Carnera: The Walking Mountain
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In 1933, Primo Carnera became the first and only Italian to win the World Heavyweight Boxing Championship. He was a man who endured hardships with dignity and triumphs with humility. He was a husband who adored his wife until the day he died and a father who taught his children that, no matter how hard life may sometimes get, giving up is not an option. He led an extraordinary life with extraordinary courage. He had principles and values that were never compromised and that followed him through his professional and personal life, principles and values that he passed on to his children and that will be forever treasured in their hearts.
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Carnera was controlled and exploited by gangsters. They took the bulk of his earnings and made a fortune on bets. They controlled all of his fights except those against major contenders that could not be purchased, such as Baer and Louis. Carnera was left with only a few hundred dollars after his owners and manager were through robbing him blind. He turned to professional wrestling where he made some decent money that he actually was allowed to keep. Carnera is loved by fascists today because he represents the type of compliant and productive victim they dream of.
The movie is a re-animation of the fascist propaganda line under Mussolini that the 6'6" 265lb Ambling Alp was the invincible product produced by combining hard work with an Italian superman (Italy's version of Max Schmeling. Joe Louis knocked them both out, making him a type of human kryptonite). The truth was he was a mediocre, muscle-bound fighter, who didn't have the skill, speed, and reflexes required to be a great fighter.
The movie falsely portrays Max Baer (now famous as the champion that lost to the "Cinderella Man") as a dirty fighter who beat Carnera largely because Carnera played by the rules. Nothing could be further from the truth. Baer was one of the hardest punchers of all time. He wound up and cracked Da Preem square on the chin in the first round. Carnera never recovered and was knocked down eleven times during the massacre, which was exactly what you would expect to see when matching a big piece of meat, like a professional wrestler, e.g., which Carnera later successfully became, against a real fighter like Baer.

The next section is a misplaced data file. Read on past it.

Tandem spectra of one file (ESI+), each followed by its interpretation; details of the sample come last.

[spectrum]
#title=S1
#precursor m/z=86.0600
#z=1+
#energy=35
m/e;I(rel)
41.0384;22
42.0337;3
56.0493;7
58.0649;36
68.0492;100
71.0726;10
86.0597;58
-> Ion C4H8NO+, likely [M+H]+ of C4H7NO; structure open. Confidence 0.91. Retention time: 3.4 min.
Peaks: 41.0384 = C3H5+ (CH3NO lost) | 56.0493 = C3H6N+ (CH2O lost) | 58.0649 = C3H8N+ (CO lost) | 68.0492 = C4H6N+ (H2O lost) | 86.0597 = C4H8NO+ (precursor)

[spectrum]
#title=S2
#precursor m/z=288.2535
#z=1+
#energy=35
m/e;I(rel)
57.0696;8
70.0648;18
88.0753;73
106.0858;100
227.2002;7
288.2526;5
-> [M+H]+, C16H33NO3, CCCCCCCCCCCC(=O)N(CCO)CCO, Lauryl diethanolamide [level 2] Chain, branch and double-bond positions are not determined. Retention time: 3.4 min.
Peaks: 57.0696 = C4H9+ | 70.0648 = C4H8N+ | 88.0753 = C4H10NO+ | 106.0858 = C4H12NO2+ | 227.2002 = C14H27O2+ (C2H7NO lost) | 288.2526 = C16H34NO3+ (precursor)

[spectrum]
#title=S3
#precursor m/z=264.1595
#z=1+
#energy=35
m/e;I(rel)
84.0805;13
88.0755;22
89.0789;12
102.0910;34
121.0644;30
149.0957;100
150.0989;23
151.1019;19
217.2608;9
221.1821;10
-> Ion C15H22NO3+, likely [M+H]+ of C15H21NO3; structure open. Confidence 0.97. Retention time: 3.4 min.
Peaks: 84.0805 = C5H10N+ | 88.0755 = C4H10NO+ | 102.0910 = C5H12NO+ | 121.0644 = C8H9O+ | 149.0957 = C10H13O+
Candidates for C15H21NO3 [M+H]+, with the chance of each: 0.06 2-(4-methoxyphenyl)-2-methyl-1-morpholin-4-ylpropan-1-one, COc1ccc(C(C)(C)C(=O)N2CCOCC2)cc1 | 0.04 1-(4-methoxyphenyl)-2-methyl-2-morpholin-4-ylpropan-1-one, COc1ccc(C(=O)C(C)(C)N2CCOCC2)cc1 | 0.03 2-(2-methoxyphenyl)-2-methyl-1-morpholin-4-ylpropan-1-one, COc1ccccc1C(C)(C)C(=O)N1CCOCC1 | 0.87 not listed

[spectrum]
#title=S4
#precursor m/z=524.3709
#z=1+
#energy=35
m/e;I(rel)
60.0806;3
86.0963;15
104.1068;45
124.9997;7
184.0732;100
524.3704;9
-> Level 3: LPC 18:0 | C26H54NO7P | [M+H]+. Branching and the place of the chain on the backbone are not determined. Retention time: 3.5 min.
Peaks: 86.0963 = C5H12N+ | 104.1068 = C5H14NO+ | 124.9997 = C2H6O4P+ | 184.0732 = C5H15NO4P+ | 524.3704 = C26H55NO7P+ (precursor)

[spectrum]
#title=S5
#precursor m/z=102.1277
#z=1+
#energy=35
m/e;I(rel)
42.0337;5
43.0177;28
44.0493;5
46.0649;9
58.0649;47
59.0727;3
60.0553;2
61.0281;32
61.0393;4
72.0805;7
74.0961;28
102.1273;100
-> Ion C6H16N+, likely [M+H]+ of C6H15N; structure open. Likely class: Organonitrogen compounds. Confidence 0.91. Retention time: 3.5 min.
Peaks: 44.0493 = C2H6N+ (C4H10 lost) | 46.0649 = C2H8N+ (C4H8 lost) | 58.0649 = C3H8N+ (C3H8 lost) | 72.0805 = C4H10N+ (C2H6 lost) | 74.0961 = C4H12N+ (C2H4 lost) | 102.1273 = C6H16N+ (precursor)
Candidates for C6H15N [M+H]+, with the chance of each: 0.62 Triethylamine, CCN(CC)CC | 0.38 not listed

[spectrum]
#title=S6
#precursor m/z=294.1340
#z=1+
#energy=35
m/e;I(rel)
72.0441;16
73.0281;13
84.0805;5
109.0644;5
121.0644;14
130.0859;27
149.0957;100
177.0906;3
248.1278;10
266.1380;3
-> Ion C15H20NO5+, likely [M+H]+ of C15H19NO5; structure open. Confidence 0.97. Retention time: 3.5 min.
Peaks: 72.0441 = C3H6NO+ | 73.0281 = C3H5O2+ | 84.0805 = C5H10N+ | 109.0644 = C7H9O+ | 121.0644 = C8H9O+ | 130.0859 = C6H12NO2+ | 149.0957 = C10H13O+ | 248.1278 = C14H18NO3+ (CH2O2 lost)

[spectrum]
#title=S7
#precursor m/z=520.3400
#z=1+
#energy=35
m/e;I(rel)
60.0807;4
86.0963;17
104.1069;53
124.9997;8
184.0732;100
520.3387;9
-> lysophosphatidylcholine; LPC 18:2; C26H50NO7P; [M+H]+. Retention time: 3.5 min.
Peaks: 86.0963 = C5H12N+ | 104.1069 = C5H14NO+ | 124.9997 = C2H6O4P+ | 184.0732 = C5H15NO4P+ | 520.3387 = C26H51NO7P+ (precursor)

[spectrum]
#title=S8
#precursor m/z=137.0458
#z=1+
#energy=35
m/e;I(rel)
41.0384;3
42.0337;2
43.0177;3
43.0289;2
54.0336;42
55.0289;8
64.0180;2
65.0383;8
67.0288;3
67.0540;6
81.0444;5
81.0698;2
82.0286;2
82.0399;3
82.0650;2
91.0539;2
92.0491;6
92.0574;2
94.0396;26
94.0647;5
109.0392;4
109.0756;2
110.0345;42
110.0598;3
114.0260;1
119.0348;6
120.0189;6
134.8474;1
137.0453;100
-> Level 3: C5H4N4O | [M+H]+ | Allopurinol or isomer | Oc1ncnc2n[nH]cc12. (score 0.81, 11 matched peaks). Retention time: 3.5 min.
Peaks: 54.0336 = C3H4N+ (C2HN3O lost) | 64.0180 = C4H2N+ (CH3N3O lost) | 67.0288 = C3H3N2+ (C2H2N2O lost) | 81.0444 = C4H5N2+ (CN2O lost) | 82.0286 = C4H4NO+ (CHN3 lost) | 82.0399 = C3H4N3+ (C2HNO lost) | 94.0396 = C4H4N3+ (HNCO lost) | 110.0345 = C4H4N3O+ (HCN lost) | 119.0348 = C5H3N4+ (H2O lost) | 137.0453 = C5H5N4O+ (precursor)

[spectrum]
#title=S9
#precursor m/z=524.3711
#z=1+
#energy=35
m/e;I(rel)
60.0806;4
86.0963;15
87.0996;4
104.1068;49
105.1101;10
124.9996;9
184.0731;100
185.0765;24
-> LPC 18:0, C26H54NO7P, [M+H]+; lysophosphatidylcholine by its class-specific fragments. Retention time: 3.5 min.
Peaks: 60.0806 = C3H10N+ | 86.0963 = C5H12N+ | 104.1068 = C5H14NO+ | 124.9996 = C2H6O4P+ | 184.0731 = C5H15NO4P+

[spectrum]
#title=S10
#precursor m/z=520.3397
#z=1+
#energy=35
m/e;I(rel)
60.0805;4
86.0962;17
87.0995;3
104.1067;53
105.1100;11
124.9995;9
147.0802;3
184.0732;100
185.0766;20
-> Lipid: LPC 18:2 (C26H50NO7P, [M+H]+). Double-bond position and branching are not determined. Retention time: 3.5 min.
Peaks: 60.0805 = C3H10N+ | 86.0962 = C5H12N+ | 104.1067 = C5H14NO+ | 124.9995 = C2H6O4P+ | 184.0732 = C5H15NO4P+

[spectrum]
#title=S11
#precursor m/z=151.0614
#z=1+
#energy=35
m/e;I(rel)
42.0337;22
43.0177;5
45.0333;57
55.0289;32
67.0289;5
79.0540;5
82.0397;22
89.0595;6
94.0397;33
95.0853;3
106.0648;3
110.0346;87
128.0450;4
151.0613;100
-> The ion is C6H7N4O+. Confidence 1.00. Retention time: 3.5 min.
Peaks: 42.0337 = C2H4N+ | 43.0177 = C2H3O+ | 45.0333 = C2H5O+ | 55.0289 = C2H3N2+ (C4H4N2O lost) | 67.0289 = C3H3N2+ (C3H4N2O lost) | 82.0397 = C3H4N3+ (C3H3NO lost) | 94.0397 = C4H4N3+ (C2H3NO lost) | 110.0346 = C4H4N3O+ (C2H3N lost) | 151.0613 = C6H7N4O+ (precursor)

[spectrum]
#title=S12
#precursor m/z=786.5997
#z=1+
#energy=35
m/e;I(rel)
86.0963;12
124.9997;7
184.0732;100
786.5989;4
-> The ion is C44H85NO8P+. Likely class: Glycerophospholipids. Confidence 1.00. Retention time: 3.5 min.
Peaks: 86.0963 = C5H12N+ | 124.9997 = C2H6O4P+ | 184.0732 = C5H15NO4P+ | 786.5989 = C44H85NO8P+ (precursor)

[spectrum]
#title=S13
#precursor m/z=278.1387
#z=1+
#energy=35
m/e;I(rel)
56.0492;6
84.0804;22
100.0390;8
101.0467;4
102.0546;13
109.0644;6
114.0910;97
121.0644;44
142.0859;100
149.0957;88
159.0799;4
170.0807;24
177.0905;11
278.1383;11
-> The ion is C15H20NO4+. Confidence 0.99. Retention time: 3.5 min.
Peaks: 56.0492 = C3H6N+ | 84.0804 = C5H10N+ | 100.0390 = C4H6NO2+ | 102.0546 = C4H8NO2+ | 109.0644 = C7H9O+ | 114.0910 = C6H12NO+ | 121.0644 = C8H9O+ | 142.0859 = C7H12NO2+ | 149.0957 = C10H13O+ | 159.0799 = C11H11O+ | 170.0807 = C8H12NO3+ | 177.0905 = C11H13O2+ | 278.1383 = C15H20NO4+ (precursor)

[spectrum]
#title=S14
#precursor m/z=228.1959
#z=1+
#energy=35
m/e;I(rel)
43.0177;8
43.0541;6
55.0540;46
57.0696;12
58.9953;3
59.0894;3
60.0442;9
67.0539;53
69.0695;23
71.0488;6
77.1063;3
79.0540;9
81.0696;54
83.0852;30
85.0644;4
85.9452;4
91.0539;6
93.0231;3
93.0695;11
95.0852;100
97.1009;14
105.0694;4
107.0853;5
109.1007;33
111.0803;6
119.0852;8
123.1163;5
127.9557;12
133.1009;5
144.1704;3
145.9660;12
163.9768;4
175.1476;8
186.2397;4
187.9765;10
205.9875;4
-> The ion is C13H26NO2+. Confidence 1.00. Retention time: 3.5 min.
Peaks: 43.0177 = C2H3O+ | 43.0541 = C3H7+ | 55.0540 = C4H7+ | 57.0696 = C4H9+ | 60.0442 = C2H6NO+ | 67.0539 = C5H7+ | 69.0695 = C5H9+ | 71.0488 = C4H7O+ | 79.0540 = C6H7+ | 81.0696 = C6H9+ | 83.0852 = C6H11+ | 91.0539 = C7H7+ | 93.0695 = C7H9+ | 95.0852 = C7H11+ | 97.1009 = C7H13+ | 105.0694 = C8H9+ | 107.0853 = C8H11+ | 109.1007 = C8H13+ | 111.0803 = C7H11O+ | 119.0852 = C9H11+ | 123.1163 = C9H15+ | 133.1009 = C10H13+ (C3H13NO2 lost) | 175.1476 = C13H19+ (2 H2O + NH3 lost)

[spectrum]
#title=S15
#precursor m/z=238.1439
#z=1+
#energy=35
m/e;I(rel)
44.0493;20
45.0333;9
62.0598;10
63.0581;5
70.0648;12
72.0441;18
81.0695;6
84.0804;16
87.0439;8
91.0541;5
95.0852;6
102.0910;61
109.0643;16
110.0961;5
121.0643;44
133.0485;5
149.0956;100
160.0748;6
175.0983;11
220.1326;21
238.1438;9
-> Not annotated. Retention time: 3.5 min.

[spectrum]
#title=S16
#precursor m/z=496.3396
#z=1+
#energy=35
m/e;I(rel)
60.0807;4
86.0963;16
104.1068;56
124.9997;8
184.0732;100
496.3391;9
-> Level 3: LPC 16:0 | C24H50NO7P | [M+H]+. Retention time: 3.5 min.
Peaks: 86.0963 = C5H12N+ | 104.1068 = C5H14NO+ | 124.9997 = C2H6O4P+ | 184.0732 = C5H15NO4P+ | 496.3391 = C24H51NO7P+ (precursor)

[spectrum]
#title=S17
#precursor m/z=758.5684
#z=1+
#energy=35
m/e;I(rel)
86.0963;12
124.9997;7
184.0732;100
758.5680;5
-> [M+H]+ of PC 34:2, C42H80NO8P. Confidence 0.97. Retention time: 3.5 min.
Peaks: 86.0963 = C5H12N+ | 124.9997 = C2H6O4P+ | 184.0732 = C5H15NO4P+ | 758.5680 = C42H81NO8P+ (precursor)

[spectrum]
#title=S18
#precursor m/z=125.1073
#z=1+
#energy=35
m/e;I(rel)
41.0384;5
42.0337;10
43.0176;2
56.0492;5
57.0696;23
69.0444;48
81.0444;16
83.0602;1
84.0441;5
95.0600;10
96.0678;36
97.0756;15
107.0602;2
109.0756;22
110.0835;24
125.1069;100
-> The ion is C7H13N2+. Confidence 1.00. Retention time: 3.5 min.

At the end of the movie there is a fictional quote supposedly made by Carnera espousing his fictional view that his career was an example of what hard work and dedication can do. In fact, Carnera's career is a historical example of what vicious exploitation by racketeers can do, a lesson to be learned by those in all walks of life, not just fighters and sports figures. Here is a real quote by Carnera, given shortly before his death:
"Life has a way of evening things up. Where are those greedy vultures now? They were either killed by their own kind or put in jail. Some of them became little better than beggars and panhandlers. All that money. What good do it do any of them?" -"The World Heavyweight Boxing Championship", by John McCallum.
For a much more accurate biographical depiction of the Carnera crime and exploitation tragedy, see the great "The Harder They Fall", starring Humphrey Bogart (Max Baer even makes a guest appearance).